By Giovanni de Briganti
PARIS --- Industrial concessions made by Lockheed Martin last week appear to have persuaded two European partners to remain in the Joint Strike Fighter (JSF) program for the time being, but looming delays in the program’s schedule could prove an insurmountable obstacle for two other partners, Australia and Britain.
The armed services committees of both the US House and Senate cut JSF funds in the Pentagon’s FY 07 budget request to ensure initial production is not launched before the aircraft demonstrates its development maturity. Although the mark-ups must now be reconciled in House-Senate conference before they become effective, their similarity virtually ensures that they will be enacted, delaying JSF’s production launch and deliveries by at least one year.
These delays are likely to prove critical for Australia and for Britain. Australia needs to receive its JSFs by 2012 to replace its 33 F-111 strike aircraft, and any slippage would force an expensive life-extension program for those F-111s.
Britain has also voiced its dismay about possible delivery delays. The House of Commons Defence Committee cautioned in a Dec. 21 report that “there is a risk that the Royal Navy will have a new carrier but no new aircraft to operate from it” if JSF deliveries slip further. Initially planned for 2010, deliveries to Britain are now planned to begin in 2011, allowing an in-service date of 2014 at the earliest.
The bad news from Washington was partially compensated by Dutch and Norwegian announcements last week that they would remain in the program for the time being, although Norway cautioned it had still not decided if it will buy the JSF.
Norway, which had complained of insufficient JSF work for its industry, said May 8 that it had decided to continue its participation in the program after Lockheed Martin offered an improved package with potential contracts of up to 20 billion Norwegian kroner (NOK) for Norwegian industry. However, Oslo cautioned this does not mean it will buy JSF.
“I want to emphasize that this decision does not mean that we have decided which aircraft Norway will procure,” Minister of Defence Anne-Grete Strøm- Erichsen said. Norway will evaluate the three other competitors (Eurofighter, Dassault Rafale and Saab Gripen) before making a final decision, she added.
With fortunate timing, Dutch aerospace manufacturer Stork Aerospace said May 11 that it had been awarded a further contract related to JSF, this time for the production of flaperons, with a potential value of $170 million. Stork added that this brings to over $500 million the amount of work it has won on JSF to date.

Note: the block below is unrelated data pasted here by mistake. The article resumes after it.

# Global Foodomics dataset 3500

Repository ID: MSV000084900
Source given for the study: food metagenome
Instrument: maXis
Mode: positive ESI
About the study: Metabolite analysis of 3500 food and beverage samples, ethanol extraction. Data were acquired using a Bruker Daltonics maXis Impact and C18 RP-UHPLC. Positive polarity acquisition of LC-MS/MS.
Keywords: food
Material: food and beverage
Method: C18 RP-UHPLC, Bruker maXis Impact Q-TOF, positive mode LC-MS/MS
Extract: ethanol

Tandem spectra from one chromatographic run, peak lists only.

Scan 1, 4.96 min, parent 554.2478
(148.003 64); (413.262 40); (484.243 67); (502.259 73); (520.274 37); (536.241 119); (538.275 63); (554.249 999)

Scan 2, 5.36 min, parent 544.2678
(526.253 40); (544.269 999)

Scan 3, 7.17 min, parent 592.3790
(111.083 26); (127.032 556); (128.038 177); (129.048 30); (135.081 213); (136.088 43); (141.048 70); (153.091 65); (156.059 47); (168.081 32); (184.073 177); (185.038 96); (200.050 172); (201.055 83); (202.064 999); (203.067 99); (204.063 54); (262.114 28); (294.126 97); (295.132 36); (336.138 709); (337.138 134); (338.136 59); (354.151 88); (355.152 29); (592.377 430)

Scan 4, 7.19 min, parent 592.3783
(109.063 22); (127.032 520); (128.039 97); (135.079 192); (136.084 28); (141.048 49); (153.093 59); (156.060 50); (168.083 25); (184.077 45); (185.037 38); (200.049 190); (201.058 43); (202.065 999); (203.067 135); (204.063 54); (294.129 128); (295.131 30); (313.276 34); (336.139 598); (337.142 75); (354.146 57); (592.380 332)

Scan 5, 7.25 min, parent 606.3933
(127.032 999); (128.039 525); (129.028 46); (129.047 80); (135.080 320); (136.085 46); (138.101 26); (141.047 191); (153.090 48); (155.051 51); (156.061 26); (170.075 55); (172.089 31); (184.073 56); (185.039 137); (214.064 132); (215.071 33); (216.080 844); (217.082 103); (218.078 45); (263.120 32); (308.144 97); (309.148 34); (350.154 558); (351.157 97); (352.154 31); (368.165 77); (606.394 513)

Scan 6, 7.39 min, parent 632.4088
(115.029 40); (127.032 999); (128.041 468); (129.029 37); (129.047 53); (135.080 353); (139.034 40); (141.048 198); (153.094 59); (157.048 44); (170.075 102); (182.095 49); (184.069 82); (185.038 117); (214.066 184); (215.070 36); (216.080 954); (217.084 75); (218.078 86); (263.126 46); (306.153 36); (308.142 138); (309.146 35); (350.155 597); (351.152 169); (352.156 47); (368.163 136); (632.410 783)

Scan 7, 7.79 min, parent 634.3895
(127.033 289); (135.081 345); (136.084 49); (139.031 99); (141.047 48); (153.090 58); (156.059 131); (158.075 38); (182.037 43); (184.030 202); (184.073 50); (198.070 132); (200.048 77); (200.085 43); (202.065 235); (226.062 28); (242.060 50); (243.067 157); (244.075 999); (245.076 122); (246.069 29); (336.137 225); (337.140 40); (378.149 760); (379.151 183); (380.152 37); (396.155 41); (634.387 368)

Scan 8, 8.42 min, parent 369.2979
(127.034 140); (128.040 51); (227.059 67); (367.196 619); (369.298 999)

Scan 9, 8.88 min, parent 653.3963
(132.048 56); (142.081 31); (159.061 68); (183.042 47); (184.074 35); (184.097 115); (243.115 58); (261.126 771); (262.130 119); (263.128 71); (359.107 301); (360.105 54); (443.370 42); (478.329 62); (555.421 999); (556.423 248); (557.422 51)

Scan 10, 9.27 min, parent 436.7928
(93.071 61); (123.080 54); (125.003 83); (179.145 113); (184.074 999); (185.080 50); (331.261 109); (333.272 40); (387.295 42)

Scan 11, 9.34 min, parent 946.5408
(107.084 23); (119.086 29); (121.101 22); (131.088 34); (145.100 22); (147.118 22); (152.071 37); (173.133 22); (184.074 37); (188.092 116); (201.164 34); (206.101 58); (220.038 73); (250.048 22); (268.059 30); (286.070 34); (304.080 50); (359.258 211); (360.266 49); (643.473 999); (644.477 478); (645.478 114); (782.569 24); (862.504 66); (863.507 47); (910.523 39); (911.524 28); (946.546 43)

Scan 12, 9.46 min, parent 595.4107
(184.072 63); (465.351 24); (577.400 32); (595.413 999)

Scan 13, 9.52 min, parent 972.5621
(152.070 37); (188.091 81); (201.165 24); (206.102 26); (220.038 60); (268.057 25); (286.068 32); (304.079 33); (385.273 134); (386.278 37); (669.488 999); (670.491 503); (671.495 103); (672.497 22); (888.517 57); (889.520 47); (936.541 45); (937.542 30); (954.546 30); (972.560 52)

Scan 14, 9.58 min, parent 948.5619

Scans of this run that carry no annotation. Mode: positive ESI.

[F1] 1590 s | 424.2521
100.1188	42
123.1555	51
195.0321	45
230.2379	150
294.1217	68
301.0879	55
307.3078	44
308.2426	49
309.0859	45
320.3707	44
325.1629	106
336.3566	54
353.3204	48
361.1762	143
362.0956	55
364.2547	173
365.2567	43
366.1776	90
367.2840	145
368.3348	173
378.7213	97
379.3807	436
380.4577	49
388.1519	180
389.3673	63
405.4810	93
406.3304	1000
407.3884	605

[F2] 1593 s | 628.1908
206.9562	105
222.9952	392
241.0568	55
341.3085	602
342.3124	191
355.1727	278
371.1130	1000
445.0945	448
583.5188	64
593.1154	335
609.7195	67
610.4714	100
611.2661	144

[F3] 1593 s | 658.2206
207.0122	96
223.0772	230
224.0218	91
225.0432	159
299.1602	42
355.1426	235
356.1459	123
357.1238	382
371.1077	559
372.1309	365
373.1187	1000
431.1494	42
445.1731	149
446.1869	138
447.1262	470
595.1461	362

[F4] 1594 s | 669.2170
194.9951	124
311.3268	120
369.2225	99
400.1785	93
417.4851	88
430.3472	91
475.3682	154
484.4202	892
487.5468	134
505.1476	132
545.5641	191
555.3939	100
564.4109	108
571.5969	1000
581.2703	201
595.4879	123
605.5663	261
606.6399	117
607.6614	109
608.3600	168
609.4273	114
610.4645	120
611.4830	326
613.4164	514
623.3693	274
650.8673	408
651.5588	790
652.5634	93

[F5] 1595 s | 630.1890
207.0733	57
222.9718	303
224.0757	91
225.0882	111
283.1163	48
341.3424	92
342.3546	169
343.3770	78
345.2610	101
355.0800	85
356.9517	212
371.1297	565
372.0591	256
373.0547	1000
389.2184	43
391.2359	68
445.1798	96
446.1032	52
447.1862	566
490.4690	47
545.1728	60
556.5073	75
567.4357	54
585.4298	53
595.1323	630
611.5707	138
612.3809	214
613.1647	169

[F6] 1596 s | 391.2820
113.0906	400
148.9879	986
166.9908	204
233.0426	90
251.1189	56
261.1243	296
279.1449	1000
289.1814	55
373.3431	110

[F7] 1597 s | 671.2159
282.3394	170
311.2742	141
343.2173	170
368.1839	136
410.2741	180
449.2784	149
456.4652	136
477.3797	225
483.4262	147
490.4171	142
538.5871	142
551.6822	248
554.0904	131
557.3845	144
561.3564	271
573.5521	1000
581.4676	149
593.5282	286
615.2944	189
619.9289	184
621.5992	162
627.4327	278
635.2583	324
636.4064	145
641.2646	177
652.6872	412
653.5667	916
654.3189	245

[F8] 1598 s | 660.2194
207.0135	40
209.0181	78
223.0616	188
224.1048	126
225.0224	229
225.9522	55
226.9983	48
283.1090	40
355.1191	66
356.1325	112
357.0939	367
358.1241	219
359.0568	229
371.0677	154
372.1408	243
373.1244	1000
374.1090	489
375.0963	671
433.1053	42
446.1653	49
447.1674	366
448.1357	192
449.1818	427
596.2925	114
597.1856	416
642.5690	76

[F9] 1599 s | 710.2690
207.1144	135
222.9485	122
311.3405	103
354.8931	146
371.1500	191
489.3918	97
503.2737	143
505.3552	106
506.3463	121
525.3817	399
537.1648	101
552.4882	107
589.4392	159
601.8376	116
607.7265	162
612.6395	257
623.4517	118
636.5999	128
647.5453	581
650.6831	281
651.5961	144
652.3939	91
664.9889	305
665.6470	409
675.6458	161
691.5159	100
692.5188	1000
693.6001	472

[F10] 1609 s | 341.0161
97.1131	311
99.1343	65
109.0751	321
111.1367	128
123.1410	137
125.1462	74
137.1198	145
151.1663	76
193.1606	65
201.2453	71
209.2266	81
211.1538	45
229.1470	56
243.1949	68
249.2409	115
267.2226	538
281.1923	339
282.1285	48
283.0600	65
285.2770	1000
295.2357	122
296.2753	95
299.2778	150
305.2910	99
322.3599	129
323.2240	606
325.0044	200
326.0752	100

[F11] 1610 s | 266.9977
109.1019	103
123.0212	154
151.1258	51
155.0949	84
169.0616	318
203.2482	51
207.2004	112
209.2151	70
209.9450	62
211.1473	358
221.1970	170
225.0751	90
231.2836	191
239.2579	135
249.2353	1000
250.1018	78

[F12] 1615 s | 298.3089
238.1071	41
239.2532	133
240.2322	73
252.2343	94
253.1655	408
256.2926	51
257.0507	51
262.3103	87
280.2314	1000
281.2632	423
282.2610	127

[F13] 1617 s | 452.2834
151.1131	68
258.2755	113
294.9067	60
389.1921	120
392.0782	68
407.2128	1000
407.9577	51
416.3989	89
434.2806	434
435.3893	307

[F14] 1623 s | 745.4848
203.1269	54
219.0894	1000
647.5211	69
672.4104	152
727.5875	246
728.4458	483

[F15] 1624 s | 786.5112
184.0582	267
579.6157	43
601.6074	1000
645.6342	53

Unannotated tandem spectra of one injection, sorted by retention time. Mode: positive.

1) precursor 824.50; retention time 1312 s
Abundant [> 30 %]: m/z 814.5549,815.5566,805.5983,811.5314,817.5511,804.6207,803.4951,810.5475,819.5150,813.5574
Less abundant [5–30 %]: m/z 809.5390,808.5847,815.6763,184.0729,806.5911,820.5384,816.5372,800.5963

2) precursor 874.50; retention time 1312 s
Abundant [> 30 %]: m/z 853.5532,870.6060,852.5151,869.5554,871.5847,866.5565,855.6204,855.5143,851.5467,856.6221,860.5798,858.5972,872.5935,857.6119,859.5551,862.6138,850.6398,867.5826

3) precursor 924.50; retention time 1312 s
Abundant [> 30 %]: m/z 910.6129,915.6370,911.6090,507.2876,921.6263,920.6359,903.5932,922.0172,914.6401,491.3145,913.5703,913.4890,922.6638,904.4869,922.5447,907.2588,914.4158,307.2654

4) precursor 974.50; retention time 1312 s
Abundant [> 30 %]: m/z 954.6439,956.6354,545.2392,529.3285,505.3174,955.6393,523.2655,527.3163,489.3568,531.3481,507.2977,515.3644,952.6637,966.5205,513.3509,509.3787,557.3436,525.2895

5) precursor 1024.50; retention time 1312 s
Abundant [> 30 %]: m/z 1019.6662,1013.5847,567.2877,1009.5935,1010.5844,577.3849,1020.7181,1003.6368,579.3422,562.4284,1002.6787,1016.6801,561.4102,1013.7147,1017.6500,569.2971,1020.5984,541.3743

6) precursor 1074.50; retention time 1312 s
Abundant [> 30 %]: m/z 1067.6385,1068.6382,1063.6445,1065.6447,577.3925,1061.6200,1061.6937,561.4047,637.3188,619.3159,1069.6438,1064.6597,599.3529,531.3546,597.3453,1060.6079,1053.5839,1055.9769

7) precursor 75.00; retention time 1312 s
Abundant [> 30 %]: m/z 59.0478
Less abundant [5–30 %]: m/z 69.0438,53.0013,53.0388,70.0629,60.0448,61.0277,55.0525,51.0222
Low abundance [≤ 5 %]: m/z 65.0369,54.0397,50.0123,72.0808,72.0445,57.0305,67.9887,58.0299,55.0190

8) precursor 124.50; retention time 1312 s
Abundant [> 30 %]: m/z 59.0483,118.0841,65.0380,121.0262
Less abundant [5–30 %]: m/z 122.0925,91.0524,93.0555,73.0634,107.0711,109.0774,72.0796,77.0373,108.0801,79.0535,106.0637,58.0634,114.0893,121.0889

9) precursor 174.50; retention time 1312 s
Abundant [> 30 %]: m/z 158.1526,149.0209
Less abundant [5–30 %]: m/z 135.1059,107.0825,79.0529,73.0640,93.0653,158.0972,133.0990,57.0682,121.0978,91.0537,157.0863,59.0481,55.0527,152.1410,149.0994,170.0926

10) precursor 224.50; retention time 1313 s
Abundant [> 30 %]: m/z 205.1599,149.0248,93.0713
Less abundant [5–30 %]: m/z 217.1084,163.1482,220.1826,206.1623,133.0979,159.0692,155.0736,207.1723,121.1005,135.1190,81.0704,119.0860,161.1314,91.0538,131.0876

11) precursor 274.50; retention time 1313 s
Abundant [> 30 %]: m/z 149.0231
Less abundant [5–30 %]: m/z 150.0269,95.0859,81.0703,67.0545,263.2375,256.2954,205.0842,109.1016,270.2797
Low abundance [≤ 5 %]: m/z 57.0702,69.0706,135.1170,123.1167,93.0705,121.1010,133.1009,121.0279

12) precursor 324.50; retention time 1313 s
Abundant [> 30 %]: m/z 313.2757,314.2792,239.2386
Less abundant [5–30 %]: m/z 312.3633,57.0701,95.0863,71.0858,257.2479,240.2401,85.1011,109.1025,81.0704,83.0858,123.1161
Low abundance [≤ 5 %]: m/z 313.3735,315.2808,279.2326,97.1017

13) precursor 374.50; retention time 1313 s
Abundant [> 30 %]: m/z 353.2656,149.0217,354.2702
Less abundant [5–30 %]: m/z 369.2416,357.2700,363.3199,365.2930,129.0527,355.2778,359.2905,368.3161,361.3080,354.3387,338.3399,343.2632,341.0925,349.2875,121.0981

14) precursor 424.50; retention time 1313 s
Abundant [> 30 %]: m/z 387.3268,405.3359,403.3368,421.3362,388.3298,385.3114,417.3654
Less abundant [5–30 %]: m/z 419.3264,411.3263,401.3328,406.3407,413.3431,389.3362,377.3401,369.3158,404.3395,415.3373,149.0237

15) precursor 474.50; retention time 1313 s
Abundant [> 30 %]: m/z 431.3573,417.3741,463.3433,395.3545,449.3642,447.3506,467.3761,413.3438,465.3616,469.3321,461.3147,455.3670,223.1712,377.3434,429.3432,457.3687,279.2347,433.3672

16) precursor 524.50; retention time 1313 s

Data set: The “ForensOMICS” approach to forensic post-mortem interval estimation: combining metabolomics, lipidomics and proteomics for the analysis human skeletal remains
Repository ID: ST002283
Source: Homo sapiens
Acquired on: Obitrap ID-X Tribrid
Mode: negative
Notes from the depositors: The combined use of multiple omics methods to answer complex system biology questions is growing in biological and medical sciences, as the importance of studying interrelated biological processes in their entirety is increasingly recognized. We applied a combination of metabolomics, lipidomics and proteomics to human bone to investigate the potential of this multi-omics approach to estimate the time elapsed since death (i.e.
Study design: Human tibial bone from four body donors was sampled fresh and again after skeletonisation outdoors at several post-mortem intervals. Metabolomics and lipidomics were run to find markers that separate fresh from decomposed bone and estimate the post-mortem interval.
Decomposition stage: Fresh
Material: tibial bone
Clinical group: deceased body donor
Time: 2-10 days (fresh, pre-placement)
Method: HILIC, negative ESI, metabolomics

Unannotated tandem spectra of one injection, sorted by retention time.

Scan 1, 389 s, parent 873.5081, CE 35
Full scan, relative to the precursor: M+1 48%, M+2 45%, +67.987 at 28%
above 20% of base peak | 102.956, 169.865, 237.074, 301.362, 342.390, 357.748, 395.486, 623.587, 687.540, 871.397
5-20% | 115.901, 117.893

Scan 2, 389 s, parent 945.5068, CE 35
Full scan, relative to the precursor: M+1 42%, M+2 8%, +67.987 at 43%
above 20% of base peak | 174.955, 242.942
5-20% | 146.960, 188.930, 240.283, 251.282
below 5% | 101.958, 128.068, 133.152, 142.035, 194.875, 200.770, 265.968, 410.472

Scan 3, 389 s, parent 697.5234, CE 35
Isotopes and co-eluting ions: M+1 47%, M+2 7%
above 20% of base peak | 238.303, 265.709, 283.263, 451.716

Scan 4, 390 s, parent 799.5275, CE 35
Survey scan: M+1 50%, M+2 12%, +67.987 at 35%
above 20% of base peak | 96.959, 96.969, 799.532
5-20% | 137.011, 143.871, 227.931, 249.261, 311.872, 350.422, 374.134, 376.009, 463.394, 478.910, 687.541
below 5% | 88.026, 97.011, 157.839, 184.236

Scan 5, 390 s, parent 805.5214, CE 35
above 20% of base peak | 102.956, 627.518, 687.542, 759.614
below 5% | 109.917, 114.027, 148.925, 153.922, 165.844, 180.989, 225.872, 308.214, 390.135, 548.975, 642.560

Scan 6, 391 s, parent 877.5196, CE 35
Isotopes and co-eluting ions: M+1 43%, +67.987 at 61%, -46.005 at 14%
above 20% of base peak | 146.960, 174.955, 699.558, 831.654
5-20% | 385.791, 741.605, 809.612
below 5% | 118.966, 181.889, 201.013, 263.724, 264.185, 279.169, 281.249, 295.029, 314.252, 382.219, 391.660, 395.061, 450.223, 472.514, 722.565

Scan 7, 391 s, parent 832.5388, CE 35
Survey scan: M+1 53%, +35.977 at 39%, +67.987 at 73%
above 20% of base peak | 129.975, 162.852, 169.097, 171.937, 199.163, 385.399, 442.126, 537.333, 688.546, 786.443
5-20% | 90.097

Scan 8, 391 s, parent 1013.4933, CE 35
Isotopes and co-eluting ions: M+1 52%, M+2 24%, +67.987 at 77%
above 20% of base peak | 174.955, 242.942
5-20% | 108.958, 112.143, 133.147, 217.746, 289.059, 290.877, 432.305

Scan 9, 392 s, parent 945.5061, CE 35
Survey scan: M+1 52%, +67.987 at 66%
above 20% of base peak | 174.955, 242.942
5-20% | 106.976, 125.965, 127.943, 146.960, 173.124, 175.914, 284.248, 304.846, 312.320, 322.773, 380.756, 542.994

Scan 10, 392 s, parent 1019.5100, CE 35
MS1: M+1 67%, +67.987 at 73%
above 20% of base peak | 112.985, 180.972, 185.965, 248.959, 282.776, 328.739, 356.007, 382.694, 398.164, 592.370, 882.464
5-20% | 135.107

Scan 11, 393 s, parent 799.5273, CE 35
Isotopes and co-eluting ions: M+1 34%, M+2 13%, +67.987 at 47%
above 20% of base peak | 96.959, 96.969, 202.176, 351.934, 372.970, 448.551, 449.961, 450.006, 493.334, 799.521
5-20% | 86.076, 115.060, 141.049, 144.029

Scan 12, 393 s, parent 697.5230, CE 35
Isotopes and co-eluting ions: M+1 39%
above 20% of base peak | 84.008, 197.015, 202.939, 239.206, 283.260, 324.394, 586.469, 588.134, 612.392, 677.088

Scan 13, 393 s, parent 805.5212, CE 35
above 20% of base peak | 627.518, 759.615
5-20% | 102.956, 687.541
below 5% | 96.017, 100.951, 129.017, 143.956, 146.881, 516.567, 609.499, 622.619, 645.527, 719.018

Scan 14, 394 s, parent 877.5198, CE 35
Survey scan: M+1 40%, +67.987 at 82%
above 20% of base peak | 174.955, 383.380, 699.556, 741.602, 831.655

The next day, in a report to Parliament’s Lower House, Dutch State Secretary for Defence Cees van der Knaap said the Cabinet saw no reason to reconsider its preference for the JSF, adding that Dutch taxpayers would not be better off if the Netherlands pulled out of the development program and instead bought the aircraft “off the shelf.” The report said that the Netherlands expect to pay about 4.5 billion euros for the 85 JSFs they plan to buy, and that deliveries are to place between 2010 and 2020.
By reducing FY07 funding for JSF, the two US Congressional committees appear to have heeded repeated warnings by the Government Accountability Office (GAO) that the program, as currently scheduled, is too risky and could lead to cost overruns and expensive re-design down the road.
The House Armed Services Committee on May 3 cut $241 million from the Pentagon’s FY 2007 request of $390 million in long-lead funding for the JSF’s Navy and Air Force versions, leaving just $149 million to procure five aircraft in 2008 instead of 16. The committee said it “believes that an increased amount of testing and development should be conducted before the DoD procures additional aircraft” beyond those five, thus implying a substantial postponement of initial deliveries.
In a similar decision announced May 4, the Senate Armed services Committee cut $1.2 billion from JSF funding “due to a program delay,” and showed its fear of future price escalations by directing the Pentagon “to use a fixed price contract for each increment of production aircraft.”
Both committees also restored $408 million in funding for the JSF’s alternate engine, to be developed by General Electric and Rolls-Royce.
The United States and its partners are due to sign a Memorandum of Understanding committing to the JSF Production, Sustainment and Follow-On Development phase by year-end. The foreign partners are Britain, Italy, Netherlands, Norway, Turkey, Australia, Denmark and Canada.